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Promoting digital equity and inclusivity through AI

As technology continues to progress at an accelerated pace, the digital divide further widens. In fact, the digital divide is becoming the new face of gender inequality. Access to digital technology and ensuring digital literacy, especially among women, indigenous peoples, and other marginalized groups has become more crucial than ever.

Artificial Intelligence (AI) is a very promising technology, but it also has the potential to deepen the digital divide. It is very important that we already reverse this now. We must ensure the proper development and use of AI, and that it will help advance our efforts on inclusive development and gender equality.

A vital area where we can leverage AI is in education, which is the great equalizer. If we provide the marginalized sectors of society with access to quality learning, they have great chances at succeeding in life. We already have a myriad of living proofs of this.

We have already witnessed during the Covid-19 pandemic how technology can help address access to education. AI can further improve this because it has the potential to provide education and improve learning experience. It can reach areas where traditional access to quality education is limited. 

According to Stockholm-based IRIS Sustainable Development, one of AI’s core strengths is its ability to provide personalized learning, because AI algorithms analyze individual learning patterns and preferences to tailor educational content and methodologies.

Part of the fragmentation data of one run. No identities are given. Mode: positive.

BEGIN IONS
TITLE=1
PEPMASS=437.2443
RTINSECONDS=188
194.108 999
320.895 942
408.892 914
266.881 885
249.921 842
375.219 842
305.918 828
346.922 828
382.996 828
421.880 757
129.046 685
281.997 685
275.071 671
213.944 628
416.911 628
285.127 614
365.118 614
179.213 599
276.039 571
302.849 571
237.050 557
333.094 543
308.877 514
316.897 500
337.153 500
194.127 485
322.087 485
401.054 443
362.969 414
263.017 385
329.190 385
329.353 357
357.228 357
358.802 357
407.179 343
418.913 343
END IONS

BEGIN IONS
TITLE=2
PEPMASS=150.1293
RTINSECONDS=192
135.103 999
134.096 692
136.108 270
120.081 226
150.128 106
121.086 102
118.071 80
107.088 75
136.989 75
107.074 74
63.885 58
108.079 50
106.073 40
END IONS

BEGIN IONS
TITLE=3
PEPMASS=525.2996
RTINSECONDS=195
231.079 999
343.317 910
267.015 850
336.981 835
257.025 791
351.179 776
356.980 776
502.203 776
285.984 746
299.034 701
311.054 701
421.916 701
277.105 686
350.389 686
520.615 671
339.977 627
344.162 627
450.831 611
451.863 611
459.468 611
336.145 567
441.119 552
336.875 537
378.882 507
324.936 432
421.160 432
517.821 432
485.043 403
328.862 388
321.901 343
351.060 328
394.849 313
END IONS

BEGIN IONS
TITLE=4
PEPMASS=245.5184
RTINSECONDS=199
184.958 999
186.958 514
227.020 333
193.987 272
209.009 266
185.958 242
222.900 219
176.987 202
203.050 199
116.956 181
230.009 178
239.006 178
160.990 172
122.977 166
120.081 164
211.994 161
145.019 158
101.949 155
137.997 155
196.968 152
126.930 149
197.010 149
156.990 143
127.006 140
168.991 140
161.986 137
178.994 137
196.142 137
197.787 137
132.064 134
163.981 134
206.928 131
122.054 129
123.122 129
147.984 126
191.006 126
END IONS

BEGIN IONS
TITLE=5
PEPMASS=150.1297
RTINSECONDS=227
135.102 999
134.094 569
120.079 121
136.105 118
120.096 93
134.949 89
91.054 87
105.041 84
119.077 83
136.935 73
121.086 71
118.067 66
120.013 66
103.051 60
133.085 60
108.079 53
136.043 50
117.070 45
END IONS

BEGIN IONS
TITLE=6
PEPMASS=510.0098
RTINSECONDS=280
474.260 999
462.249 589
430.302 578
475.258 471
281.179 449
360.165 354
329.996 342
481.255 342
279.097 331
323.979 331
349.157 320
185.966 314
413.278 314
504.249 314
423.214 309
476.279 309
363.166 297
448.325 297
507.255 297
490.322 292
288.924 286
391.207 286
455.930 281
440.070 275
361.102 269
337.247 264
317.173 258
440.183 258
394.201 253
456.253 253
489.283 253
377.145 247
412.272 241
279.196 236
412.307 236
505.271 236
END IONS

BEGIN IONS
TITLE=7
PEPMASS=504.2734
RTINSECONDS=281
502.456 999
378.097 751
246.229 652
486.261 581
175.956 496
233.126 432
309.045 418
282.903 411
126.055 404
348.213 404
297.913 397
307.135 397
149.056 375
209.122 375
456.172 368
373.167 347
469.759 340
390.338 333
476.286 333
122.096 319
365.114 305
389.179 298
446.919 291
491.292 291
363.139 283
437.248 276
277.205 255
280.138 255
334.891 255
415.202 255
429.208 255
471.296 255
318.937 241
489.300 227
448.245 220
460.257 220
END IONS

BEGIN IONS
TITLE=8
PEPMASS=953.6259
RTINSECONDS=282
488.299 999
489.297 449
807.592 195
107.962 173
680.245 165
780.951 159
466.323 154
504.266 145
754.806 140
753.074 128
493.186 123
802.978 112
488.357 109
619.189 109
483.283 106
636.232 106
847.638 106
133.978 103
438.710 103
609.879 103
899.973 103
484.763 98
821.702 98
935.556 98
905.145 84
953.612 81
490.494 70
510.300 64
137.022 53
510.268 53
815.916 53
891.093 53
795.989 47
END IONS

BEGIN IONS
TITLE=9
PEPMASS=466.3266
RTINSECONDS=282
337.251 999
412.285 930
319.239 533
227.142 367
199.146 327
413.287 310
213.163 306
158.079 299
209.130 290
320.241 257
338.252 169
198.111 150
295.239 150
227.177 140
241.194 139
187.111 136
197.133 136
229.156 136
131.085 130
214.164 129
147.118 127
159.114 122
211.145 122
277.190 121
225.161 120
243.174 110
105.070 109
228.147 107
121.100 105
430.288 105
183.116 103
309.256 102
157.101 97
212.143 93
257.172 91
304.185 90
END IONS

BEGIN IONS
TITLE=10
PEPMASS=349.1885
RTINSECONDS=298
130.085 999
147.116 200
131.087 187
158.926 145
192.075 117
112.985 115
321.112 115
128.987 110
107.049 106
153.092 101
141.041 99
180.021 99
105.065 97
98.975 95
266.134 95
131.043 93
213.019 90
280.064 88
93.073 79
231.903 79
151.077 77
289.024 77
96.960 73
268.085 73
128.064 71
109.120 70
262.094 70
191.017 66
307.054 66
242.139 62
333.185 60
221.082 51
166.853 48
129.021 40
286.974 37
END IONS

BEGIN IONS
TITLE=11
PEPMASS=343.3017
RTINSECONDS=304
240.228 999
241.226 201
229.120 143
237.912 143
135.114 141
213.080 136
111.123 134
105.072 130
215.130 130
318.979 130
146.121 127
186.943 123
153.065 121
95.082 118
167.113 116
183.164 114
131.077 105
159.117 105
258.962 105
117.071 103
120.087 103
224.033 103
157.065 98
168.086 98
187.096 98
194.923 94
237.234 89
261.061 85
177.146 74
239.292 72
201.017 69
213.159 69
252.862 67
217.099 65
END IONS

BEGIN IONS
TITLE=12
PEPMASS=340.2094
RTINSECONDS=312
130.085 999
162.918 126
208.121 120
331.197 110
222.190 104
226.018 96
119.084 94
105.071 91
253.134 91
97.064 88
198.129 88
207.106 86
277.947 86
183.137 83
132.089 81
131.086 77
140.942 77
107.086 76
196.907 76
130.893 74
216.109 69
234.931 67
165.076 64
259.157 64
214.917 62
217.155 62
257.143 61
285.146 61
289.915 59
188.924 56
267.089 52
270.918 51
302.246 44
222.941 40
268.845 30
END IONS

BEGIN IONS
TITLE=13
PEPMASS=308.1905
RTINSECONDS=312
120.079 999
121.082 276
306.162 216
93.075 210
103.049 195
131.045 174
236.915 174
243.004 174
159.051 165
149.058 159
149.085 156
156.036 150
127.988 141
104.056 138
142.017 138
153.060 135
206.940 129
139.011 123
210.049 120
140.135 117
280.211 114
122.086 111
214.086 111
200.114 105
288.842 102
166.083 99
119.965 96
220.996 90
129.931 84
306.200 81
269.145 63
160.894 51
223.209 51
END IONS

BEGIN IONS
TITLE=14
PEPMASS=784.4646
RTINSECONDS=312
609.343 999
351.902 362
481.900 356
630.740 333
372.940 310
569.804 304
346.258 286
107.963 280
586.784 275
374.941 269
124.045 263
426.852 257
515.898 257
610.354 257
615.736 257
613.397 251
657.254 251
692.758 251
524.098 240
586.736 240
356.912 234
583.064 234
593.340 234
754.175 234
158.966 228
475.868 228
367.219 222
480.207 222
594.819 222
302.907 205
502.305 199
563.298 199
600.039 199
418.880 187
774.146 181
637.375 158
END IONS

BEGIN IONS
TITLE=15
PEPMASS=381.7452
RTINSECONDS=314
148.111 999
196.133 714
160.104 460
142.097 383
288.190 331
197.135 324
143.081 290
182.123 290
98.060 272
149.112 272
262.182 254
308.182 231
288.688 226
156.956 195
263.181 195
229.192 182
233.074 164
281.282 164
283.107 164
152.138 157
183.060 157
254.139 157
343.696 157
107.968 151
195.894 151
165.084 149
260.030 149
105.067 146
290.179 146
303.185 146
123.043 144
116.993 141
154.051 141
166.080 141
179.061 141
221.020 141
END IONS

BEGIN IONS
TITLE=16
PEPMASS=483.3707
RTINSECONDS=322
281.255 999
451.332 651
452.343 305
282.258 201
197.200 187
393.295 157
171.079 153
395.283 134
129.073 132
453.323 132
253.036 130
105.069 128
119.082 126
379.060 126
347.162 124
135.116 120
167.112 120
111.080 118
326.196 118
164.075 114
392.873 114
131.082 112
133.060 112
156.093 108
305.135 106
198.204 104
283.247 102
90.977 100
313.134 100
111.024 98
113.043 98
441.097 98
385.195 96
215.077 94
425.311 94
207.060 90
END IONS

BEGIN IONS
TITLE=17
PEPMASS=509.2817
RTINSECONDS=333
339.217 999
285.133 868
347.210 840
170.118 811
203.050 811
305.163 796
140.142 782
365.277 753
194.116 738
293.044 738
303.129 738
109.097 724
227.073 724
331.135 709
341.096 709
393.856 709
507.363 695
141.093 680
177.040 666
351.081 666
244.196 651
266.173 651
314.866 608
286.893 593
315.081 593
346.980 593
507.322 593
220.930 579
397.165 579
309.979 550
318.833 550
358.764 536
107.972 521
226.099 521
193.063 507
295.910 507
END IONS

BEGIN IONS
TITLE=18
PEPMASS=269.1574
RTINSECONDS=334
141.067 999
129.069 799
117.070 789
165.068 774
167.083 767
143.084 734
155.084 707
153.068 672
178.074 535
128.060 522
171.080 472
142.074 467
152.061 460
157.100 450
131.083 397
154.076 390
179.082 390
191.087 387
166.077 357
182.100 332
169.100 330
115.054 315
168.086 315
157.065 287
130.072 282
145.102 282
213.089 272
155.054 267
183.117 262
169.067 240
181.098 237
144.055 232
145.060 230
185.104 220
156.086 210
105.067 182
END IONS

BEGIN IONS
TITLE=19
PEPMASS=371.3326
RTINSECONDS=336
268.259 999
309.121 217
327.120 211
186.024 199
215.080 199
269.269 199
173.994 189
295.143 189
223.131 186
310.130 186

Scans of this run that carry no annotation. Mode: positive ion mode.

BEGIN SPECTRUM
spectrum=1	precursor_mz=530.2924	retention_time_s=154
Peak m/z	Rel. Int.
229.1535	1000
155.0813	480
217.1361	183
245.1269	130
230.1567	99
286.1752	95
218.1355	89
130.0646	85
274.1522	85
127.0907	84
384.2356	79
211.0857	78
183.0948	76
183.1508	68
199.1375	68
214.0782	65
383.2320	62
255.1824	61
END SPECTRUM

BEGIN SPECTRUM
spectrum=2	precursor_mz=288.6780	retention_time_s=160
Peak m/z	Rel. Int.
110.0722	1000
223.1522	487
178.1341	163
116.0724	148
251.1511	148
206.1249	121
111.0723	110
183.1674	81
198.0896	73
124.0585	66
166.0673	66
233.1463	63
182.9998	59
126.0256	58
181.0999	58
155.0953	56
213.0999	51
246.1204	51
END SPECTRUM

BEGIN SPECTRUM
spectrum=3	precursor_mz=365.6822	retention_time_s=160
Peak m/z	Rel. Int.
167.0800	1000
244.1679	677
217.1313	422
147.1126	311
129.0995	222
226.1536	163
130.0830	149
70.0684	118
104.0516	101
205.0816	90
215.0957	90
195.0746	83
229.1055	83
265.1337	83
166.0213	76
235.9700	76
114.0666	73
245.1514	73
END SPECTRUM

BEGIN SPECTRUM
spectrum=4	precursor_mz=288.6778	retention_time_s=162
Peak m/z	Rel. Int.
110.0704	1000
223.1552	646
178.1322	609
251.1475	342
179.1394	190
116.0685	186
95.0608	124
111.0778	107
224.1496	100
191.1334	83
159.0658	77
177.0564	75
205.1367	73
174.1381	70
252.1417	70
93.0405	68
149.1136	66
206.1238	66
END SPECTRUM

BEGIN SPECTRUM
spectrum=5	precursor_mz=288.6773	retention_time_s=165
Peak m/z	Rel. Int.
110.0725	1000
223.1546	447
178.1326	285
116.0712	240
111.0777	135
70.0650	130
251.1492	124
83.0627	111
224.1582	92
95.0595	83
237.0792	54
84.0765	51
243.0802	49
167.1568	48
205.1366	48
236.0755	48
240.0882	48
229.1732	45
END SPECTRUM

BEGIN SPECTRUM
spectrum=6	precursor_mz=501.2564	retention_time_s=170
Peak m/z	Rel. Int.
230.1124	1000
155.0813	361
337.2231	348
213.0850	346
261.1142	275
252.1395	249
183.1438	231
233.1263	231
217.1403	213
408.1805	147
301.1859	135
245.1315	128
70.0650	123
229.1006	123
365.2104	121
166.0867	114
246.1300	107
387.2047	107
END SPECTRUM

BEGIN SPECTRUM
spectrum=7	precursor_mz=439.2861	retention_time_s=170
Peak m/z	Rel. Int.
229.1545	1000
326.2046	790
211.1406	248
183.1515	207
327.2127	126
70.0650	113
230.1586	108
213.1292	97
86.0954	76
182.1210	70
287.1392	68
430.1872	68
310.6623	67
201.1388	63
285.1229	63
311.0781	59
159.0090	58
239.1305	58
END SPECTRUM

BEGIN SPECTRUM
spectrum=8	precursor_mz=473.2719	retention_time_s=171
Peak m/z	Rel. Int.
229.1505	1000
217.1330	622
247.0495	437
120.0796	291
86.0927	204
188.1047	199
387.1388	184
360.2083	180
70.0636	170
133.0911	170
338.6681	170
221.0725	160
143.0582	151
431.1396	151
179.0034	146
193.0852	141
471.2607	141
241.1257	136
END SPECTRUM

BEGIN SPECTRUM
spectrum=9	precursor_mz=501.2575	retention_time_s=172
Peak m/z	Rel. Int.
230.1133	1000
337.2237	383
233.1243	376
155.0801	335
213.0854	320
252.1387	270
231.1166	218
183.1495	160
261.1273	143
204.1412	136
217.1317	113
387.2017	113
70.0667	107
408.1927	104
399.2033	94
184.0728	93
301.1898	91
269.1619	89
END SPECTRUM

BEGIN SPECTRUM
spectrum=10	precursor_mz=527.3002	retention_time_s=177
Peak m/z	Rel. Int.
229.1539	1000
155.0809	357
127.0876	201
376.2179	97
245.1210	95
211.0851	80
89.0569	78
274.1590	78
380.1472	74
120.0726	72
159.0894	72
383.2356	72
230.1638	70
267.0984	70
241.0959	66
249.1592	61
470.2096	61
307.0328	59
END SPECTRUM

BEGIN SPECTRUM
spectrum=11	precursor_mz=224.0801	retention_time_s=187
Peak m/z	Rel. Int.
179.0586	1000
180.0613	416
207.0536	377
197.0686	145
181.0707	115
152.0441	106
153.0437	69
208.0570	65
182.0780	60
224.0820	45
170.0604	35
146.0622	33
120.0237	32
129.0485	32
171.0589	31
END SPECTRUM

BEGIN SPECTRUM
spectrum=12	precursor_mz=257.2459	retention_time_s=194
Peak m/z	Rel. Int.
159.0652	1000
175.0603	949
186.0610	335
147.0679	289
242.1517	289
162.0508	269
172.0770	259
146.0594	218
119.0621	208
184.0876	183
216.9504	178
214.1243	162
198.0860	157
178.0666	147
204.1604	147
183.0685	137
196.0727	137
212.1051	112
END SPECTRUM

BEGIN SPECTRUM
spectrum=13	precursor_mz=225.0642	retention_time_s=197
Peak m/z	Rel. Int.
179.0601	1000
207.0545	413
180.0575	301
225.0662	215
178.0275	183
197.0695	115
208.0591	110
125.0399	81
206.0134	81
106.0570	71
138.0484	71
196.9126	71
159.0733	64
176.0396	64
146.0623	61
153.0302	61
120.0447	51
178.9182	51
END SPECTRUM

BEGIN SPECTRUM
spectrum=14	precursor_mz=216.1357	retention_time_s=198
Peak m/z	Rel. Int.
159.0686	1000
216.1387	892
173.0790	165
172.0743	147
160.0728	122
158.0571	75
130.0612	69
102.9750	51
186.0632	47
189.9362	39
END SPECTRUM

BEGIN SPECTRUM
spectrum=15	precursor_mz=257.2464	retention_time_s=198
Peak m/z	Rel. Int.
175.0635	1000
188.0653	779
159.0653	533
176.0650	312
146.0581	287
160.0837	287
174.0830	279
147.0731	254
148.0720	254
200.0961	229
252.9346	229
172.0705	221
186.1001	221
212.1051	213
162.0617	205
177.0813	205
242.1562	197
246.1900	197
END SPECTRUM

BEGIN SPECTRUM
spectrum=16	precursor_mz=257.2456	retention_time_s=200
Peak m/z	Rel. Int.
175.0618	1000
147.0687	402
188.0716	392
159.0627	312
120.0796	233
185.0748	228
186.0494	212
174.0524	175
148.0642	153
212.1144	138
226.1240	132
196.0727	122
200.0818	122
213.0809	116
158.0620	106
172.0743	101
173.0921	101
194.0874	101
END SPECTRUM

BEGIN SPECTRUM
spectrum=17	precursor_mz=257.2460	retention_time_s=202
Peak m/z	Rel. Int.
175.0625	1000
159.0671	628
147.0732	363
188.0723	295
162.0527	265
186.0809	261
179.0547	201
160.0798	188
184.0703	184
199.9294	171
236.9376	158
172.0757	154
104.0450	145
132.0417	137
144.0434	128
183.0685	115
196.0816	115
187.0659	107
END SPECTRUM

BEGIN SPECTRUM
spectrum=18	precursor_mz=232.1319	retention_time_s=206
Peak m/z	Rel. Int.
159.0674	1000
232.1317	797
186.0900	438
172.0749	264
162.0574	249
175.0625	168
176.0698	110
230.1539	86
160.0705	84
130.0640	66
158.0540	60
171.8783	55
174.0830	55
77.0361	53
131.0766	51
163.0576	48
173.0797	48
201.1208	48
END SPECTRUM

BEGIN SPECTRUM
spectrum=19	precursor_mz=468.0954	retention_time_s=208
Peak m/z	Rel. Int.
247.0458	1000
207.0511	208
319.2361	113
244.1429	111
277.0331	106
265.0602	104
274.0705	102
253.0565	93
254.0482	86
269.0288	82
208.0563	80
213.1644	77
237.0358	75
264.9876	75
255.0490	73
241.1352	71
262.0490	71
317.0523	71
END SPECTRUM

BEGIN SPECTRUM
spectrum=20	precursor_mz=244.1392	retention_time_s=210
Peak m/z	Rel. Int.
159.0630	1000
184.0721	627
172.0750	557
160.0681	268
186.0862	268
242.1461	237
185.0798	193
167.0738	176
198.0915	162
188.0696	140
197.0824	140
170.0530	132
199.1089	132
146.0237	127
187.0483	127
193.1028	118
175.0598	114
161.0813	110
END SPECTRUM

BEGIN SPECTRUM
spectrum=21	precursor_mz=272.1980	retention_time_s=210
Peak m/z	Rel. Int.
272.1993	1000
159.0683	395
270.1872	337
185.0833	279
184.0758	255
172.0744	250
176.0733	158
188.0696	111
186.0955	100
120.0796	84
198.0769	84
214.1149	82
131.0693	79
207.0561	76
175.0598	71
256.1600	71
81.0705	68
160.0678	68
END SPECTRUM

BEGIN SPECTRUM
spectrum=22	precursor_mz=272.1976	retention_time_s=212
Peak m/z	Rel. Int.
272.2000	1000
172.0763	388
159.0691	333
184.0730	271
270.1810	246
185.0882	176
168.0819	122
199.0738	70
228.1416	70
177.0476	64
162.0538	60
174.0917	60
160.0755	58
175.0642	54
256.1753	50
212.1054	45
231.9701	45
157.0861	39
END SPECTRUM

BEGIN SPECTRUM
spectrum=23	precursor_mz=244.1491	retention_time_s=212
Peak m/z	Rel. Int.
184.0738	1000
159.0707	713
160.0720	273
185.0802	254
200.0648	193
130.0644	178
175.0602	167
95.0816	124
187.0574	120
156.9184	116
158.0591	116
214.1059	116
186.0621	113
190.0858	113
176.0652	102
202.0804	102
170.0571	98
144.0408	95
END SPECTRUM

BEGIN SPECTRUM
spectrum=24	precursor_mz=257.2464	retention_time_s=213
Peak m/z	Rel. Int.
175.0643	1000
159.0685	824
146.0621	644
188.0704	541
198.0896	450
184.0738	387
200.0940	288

Then again, before we can provide access to AI, we need to give equitable access to digital tools such as mobile devices and stable internet connection. It is important that we fast track these efforts now so we can leverage AI in helping solve inequality.

AI can also greatly help in times of disasters and other crises when the most vulnerable remain to be women, children, persons with disabilities, indigenous peoples, and the already marginalized communities.

For instance, disaster maps have been helping relief organizations to better target emergency response and governments to allocate resources where it is needed the most. 

In 2014, IBM Research-Africa helped fight the Ebola in Sierra Leone by implementing a crowdsourcing platform for locals to communicate their experiences with government officials. The system allowed citizens to report Ebola-related issues either through SMS or voice calls that are location specific. Meanwhile, the government was able to keep track of the disease.

This program helped pinpoint regions with growing numbers of suspected Ebola cases and ensured the delivery of urgent supplies such as soap and electricity. It also promoted inclusivity as citizens, using mobile technology, were given a channel to communicate directly to the government.

AI is now being used to create applications and solutions that can handle increasingly complex problems, many of which can help us not only bridge the digital divide but also create an inclusive society.

As International Telecommunication Unit (ITU) Secretary-General Doreen Bogdan-Martin said, “The SDGs are regrettably failing — and AI can help rescue them before it’s too late.”

We must embrace AI now and harness it responsibly and ethically, or else, we will continue to be left behind.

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